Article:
Mr. All-American? That didn’t come close to describing him. But he could pull it off. Yet another Ken doll title he didn’t like.

“How was the mountain vacation?” Buck smirked.

Buck wanted to trade insults? Screw him. Spiker wasn’t in the mood. He had a plane to catch. “Kiss my ass.”

Buck laughed and choked on his coffee. The scent of whiskey hung in the air.

Spiker leaned back in his chair and wondered if that was a symptom of a bigger problem. “Easy there, big guy.”

"You two kill me.” Buck mopped his spittle with the back of his hand.

Wouldn’t that work out nicely? Spiker would make his flight out of the country and be on his sabbatical before Buck’s body temperature cooled. “You have us here. What do you want?”

Buck’s face soured, as if Spiker had cut off all his fun. “One more job.”

“Nope.” He didn’t have time for Buck’s games. “If you don’t already know, I’m on leave.”

Vanka swiveled in her chair. “Since when?”

Their boss pinched his fingers together and squinted at them in a way that could’ve annoyed a saint. “Consider it a tiny favor.”

Vanka pivoted back to Buck. “We don’t do favors. We follow procedures.”

Spiker gestured to his partner in agreement. “Yup.” Procedures said he was off work and didn’t have to stick around for much longer. “You’re biting into my time, boss. Officially.”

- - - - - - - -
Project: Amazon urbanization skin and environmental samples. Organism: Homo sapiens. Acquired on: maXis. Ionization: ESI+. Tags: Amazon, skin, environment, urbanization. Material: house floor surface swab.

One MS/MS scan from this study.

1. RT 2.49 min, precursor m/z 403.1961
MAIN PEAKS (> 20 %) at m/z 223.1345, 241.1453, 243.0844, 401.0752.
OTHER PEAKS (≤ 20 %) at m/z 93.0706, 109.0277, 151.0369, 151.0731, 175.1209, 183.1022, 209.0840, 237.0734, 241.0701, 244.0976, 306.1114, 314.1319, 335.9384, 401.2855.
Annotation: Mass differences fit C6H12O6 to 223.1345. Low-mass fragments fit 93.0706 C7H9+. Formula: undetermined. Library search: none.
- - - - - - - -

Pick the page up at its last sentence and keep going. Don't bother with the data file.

She turned back to him. “What are you talking about?”

Buck snorted. “I don’t give a fuck about your time.”

“Something new,” Spiker muttered.

Buck chuckled like his jackass notoriety was a badge of honor. Such a dick. Spiker chewed the inside of his cheek but offered a hint of tolerance. He was, after all, in the office already. “I’ll help for a couple hours. After that, I’m gone.”

“Consider yourself back on duty.”

His molars ground together. “For what?”

“A special project.”

Irritation knotted in his stomach. “Like the last one that nearly got us shot down?”

Buck snort-laughed. “You were gonna crash one way or another.”

Spiker hated Buck. He hated his new habit of assigning special projects. They were nightmares, with even fewer resources than usual. Whenever Buck framed them as favors, Spiker now read the jobs as skirting a questionable line.